The Nature of Limited Government

33 Pages Posted: 12 Jun 2012

See all articles by Leslie Green

Leslie Green

University of Oxford - Faculty of Law; Queen's University - Faculty of Law

Date Written: June 11, 2012


This paper explores moral limits on state action: their sources, character, and stringency. It explains what is special about the liberal tradition: there must be a protected sphere of action, and governments must respect legality. It argues, against Patrick Devlin, that the possible absence of absolute moral reasons against intrusion in a sphere is consistent with justified absolute positive limits on government intrusion. It argues, against John Finnis, that the fact that some associations (e.g. churches or marriages or universities) intrinsically valuable ‘common goods’ does not entitle them to immunity from government regulation. It concludes by suggesting why certain ‘natural law’ moralities have been considered unreasonably intrusive, for they neglect the significance of moral fallibility for limited government.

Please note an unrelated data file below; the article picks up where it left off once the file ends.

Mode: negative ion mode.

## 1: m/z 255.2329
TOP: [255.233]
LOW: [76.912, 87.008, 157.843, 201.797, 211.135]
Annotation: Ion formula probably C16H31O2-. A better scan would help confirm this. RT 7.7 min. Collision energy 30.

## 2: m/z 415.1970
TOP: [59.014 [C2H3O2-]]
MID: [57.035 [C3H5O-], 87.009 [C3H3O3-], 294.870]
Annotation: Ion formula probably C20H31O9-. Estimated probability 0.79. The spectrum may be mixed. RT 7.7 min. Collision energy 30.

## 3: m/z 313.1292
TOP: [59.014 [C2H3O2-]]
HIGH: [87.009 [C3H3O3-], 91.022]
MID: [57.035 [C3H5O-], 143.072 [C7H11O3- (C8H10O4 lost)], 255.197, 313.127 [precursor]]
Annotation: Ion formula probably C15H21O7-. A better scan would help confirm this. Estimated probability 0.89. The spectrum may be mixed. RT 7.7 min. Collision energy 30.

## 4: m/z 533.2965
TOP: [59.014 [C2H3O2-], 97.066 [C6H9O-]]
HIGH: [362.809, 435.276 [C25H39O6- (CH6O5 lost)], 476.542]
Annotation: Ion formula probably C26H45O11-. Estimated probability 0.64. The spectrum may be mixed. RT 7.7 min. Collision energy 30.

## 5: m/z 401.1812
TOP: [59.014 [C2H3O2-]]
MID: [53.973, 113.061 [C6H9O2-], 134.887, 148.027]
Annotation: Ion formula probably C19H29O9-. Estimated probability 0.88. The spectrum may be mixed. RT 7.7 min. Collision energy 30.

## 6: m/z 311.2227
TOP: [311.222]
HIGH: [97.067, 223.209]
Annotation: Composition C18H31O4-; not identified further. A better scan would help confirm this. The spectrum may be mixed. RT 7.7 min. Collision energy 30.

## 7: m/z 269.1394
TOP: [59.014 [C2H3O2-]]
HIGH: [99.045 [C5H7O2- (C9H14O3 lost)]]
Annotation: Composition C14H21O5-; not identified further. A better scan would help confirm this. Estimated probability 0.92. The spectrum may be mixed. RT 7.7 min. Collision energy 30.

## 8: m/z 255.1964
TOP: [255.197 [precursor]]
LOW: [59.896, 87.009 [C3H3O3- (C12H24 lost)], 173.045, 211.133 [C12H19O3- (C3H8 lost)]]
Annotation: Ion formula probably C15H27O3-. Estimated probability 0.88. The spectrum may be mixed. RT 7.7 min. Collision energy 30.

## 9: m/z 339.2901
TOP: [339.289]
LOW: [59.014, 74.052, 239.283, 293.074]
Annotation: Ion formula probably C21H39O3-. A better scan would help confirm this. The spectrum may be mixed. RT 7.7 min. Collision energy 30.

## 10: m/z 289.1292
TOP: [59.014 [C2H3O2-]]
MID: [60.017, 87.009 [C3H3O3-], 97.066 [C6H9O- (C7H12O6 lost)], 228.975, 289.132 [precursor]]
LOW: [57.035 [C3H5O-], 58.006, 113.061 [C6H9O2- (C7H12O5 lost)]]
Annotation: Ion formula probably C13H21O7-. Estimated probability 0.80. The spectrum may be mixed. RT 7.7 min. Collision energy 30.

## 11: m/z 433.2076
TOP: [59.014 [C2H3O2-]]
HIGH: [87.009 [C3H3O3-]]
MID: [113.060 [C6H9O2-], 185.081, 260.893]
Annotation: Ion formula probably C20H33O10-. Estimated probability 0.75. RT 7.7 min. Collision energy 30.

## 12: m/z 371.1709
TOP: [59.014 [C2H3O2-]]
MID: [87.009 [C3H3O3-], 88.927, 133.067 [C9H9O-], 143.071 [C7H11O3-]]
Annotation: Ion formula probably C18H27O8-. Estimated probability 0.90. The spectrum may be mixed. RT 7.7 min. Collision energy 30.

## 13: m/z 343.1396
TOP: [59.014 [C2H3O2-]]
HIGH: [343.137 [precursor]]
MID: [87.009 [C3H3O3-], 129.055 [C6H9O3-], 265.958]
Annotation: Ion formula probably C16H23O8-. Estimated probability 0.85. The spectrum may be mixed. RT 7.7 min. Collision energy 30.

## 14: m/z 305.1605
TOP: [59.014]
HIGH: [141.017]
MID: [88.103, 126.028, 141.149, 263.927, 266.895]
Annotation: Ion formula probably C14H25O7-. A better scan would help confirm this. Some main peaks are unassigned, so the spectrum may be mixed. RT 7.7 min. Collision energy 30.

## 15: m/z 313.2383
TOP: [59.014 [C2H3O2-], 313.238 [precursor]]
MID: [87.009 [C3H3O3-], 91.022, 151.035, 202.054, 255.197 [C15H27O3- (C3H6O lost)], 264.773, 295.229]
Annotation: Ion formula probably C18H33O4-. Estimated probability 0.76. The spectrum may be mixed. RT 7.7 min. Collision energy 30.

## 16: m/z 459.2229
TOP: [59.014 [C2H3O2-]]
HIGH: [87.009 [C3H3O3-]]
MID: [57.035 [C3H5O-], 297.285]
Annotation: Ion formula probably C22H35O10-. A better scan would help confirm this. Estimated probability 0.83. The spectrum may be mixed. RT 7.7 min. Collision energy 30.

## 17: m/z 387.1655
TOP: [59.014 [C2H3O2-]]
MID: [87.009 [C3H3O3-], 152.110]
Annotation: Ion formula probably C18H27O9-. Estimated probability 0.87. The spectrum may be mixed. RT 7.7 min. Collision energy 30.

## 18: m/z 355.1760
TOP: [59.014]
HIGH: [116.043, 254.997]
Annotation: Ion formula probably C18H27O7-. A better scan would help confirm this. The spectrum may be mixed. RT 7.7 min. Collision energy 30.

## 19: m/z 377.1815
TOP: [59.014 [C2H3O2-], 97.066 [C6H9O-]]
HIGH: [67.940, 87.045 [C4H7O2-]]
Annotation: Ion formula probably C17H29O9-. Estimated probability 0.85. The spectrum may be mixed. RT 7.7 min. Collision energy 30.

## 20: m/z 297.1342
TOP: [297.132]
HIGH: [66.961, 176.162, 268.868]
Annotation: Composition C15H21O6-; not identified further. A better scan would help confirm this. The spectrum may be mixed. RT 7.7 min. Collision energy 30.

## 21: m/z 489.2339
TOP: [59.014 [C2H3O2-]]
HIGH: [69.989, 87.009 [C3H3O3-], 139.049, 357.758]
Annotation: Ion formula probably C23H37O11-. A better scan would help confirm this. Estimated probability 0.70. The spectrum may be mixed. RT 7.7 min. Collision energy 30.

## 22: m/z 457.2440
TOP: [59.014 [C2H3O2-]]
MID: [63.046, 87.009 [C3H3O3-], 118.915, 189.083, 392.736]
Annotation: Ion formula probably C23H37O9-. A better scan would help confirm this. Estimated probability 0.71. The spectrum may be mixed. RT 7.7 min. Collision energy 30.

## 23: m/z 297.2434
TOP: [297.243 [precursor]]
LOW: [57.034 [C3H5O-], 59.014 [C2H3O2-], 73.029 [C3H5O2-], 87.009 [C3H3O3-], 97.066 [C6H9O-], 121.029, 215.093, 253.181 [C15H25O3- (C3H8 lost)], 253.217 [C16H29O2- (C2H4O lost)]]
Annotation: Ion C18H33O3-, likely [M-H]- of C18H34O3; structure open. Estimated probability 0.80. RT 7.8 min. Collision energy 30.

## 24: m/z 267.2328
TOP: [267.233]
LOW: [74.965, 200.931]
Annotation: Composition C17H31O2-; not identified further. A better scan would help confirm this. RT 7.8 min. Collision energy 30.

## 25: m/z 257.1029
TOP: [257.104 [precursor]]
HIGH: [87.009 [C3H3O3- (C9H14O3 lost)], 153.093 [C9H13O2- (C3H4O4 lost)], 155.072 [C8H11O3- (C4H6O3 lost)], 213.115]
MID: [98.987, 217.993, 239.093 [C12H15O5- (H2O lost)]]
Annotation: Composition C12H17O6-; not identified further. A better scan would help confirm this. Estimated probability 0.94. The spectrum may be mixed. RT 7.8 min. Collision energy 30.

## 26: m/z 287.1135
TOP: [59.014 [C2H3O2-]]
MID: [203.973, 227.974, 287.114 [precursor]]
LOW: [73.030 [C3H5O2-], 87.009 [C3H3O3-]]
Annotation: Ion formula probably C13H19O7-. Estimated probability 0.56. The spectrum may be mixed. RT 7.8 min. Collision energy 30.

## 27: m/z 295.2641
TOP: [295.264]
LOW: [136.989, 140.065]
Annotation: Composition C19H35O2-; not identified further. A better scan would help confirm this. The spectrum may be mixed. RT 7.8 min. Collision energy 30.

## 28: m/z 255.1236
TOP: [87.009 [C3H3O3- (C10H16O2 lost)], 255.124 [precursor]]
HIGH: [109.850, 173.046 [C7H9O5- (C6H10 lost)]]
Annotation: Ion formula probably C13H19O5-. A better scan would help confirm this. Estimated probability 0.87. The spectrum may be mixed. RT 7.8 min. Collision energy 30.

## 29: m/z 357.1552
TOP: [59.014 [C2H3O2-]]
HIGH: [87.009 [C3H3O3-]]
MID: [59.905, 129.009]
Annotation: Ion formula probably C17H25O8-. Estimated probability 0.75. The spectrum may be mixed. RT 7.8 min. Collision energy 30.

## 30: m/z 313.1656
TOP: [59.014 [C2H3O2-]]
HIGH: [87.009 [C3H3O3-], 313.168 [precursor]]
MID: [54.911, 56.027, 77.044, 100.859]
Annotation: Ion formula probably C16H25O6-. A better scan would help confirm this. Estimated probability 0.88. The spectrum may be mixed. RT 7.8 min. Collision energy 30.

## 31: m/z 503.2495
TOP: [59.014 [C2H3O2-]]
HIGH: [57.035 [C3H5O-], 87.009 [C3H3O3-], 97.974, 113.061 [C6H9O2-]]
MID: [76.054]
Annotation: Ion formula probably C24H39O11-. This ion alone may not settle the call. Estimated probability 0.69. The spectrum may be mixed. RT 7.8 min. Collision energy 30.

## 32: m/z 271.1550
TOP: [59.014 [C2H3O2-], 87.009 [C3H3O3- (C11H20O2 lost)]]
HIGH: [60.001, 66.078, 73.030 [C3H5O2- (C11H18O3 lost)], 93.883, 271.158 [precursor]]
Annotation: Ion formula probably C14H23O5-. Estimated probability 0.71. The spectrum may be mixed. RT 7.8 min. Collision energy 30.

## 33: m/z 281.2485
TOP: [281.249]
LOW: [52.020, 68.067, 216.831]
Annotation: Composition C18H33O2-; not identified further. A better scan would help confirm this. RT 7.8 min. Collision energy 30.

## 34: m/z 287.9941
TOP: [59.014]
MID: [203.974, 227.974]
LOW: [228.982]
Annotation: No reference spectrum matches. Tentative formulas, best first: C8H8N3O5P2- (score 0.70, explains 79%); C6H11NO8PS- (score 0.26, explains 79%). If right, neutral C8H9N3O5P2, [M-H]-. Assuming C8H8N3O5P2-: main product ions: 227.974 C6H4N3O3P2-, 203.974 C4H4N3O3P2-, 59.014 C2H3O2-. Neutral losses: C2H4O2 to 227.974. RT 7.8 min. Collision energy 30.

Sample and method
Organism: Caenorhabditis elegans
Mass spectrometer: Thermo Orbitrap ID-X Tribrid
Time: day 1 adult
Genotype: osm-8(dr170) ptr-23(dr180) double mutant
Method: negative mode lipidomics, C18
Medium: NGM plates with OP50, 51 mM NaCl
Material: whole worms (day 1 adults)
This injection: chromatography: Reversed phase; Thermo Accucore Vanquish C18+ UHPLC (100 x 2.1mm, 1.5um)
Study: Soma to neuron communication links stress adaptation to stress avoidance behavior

Keywords: legitimacy, limited government, liberalism, natural law, authority, common good, fallibility, fallibilism, John Stuart Mill, Patrick Devlin, John Finnis

Suggested Citation

Green, Leslie, The Nature of Limited Government (June 11, 2012). Oxford Legal Studies Research Paper No. 43/2012 . Available at SSRN: or

Leslie Green (Contact Author)

University of Oxford - Faculty of Law ( email )

Balliol College
Oxford, UK, OX1 3BJ
United Kingdom

Queen's University - Faculty of Law ( email )

Kingston, Canada, Ontario K7L3N6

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